Anatomy of a Conductor, Part 5: More on Branch Circuit Basics
This issue continues our series on the anatomy of a conductor. It is also a continuation of our discussion on the branch circuit conductor.
NEC 210.20 Overcurrent Protection requires branch circuit conductors and equipment to be protected as related to the load. Turning to NEC 240.4 Protection of Conductors also states requirements for the branch circuit as related to the conductor's ampacity specified in NEC 310.15, Tables 310.15(B)(16) - 310.15(B)(21) and Tables 310.60(C)(67) - 310.60(C)(86).
The rule is to protect the circuit conductor by applying a circuit breaker at the supply side of said circuit conductor with Trip Amp rating that is equal or less than said circuit conductor's rating. In the case of the motor circuit, this rule is reversed to allow the motor startup in-rush current to go through the OCPD without tripping and opening the circuit.
Where a circuit supplies only motor operated load, then Article 430 should be applied. An example, 5 HP Motor, 208 V, 3 phase, follows:
1. Circuit conductor rating = base current value (FLA) x 1.25 (NEC 430.22)
From Table 430.250, the 5 HP@ 208 V, 3 phase motor FLA = 16.7 Amps
Circuit Conductor Rating = 16.7 x 1.25 = 20.88 Amps
From Table 301.15(B)(16) select #10 Conductor 60 degrees Celsius
2. OCPD = Base current value (FLA) x 2.5 (NEC Table 430.52)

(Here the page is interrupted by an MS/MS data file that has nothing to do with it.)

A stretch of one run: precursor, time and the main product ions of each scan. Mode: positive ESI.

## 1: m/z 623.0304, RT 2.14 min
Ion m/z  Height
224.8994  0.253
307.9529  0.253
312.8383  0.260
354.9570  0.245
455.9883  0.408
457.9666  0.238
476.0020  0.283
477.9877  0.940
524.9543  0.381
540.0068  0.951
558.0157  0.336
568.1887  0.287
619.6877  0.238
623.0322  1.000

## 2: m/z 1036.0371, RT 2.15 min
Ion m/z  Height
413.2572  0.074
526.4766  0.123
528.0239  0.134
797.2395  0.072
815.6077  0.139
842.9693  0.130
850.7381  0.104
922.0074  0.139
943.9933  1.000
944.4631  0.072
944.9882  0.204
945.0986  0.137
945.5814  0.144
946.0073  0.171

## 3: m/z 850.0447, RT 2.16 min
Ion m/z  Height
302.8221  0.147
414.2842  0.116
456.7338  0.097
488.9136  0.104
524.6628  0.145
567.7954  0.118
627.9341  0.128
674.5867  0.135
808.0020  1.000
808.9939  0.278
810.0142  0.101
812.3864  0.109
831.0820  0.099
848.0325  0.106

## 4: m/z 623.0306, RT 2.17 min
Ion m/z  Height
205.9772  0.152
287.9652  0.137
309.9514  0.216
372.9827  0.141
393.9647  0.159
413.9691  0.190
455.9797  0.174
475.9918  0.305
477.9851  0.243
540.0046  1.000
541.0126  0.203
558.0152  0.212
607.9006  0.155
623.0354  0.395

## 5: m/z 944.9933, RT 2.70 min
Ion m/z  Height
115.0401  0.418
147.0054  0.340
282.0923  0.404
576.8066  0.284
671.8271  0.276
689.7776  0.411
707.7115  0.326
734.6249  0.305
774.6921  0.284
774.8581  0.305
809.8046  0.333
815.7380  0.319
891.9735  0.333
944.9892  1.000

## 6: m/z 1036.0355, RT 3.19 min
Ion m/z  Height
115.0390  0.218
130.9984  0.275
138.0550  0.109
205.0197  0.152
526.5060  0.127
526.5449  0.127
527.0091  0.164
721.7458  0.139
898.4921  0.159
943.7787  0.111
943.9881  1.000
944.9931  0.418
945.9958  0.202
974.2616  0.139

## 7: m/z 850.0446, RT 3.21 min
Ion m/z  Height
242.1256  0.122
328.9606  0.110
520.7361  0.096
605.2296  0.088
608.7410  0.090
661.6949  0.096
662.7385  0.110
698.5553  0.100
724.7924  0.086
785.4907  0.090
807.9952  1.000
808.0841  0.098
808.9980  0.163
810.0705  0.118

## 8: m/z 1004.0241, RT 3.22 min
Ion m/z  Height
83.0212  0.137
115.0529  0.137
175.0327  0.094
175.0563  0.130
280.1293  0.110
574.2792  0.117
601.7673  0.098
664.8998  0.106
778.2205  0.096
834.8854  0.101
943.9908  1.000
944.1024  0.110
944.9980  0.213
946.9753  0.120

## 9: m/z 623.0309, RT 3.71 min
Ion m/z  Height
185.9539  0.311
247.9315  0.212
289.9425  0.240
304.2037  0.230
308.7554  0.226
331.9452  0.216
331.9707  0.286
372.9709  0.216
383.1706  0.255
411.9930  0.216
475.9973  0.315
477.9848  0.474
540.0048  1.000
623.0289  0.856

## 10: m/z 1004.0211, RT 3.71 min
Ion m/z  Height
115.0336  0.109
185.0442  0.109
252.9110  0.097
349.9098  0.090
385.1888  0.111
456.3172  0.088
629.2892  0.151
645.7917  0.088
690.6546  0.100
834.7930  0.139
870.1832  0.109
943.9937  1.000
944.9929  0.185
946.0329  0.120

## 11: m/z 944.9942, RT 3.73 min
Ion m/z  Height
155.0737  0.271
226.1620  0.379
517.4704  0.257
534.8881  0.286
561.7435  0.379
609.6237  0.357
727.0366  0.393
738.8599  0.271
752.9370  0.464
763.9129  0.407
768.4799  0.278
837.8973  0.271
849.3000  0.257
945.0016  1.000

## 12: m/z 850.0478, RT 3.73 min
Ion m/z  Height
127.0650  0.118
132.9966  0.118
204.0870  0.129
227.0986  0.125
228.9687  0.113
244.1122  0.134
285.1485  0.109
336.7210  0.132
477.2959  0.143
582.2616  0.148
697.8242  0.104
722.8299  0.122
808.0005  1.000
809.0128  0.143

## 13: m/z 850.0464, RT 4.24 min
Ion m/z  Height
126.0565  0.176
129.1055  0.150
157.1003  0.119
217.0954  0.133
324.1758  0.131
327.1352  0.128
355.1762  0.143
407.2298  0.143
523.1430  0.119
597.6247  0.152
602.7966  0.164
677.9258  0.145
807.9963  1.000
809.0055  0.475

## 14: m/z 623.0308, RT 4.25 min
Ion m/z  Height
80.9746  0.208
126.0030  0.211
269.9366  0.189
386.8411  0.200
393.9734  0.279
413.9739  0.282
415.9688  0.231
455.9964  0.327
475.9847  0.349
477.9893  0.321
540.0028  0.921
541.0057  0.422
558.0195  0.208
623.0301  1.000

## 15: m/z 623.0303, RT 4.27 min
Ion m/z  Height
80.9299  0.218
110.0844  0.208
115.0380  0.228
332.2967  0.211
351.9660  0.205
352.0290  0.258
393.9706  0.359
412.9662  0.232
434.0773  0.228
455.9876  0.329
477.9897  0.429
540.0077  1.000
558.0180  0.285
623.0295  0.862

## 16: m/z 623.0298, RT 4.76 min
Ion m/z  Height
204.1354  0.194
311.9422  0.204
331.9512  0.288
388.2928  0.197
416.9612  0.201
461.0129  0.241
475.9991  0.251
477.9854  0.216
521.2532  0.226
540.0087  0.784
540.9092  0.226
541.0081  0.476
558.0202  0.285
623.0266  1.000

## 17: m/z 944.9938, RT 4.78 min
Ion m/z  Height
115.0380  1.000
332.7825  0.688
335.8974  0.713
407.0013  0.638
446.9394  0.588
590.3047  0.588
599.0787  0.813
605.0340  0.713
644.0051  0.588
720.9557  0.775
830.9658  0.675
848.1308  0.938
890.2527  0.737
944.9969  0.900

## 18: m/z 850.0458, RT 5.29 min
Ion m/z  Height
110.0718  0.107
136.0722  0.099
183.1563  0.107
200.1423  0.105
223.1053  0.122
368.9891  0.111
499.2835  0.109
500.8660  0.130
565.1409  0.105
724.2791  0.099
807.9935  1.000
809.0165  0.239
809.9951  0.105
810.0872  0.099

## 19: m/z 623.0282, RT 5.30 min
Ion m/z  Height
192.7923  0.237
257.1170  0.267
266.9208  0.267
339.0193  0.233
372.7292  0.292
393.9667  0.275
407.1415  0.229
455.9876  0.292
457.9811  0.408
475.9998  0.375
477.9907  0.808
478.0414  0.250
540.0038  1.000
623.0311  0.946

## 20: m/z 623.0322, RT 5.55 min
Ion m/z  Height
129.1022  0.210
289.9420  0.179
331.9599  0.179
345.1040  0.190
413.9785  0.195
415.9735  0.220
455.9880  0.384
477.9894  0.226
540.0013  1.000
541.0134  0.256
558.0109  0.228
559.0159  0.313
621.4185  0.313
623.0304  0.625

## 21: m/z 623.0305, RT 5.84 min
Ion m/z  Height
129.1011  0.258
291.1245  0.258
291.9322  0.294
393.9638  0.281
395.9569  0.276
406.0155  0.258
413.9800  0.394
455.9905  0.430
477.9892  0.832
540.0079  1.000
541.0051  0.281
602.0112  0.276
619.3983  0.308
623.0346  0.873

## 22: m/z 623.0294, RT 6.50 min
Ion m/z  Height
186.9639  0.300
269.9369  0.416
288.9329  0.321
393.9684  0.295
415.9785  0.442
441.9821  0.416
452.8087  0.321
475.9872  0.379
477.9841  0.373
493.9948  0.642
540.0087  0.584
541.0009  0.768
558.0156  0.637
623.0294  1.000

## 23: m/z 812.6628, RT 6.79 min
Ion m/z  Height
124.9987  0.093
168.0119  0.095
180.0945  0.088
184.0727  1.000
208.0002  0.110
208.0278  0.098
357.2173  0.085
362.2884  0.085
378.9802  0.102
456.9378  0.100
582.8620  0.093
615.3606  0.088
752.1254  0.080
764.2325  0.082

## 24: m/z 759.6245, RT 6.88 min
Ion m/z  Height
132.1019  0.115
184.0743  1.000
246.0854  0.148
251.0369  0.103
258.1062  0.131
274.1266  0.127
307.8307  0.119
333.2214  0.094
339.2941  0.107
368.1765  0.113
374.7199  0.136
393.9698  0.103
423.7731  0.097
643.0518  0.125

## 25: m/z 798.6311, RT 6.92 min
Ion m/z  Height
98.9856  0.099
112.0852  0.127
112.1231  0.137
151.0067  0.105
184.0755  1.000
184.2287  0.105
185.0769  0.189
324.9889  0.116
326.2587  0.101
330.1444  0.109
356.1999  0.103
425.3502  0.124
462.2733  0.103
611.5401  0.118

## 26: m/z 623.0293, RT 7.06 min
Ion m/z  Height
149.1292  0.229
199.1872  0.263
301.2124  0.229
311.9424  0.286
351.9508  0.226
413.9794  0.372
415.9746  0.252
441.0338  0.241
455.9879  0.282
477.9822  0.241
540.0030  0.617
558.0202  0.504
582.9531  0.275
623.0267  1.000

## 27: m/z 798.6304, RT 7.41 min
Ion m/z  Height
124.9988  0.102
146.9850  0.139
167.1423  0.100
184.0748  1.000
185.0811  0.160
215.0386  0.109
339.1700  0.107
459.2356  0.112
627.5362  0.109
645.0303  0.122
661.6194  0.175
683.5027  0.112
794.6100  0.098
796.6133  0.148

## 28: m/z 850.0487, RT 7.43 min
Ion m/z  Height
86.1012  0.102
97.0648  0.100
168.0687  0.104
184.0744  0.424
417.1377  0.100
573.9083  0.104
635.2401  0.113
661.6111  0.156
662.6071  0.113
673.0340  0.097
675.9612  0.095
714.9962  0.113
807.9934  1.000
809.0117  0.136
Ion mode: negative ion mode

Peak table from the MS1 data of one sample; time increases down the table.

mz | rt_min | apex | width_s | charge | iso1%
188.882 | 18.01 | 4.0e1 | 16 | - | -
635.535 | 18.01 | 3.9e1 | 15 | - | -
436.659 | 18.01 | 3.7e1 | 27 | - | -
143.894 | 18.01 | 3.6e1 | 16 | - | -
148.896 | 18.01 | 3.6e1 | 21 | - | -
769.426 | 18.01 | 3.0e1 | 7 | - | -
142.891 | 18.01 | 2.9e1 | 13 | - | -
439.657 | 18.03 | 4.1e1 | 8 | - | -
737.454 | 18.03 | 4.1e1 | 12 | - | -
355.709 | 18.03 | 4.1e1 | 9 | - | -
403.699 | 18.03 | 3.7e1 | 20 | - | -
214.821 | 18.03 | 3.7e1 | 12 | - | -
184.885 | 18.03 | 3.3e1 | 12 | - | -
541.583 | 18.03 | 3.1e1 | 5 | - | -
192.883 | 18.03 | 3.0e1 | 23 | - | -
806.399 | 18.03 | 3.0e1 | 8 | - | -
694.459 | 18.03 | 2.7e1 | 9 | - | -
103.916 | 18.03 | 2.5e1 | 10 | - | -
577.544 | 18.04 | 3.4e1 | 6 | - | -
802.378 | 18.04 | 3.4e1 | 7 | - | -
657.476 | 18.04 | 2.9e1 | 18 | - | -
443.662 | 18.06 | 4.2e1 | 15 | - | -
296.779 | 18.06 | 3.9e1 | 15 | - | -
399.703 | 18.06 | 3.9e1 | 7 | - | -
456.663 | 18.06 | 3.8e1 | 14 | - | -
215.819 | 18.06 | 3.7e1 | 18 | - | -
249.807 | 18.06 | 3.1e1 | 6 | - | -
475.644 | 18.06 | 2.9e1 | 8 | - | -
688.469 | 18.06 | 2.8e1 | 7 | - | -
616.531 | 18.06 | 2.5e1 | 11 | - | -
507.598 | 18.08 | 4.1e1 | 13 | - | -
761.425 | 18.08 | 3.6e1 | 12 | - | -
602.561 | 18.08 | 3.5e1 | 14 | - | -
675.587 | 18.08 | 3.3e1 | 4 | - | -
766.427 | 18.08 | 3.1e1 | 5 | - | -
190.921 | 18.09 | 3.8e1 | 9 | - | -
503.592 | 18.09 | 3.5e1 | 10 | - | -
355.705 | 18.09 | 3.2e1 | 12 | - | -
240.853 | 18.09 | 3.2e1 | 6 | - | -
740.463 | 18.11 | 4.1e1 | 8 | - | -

= 16.7 x 2.5 = 41.75 Amps
From NEC 240.6 Standard Ampere Rating select 405Amps
From the above equation, one can determine that Trip Amp setting of OCPD could be more than twice as much as the circuit conductor rating. This indicates that the conductor is NOT properly protected and could overheat under certain conditions such as motor overload or excessive voltage drop.
Where the circuit supplies only air conditioning equipment, then Article 440 should be applied.
Where the circuit supplying loads consisting of motor operating utilization equipment that is "fastened" in place and has a motor larger than 1/8 HP in combination with other loads, the base current shall be calculated as follows:
1.25% x the largest motor + the sum of other loads
Base current = 1.25 largest FLA + sum of other loads
In summary, the electrical professional should always specify the rating of the OCPD and the rating of the circuit conductor as a "pair". The circuit conductor rating is based on the load and the OCPD rating is based on the load type.
There are other factors that affect the conductor rating such as the ambient temperature and the number of conductors in a raceway. These factors will be discussed in future articles..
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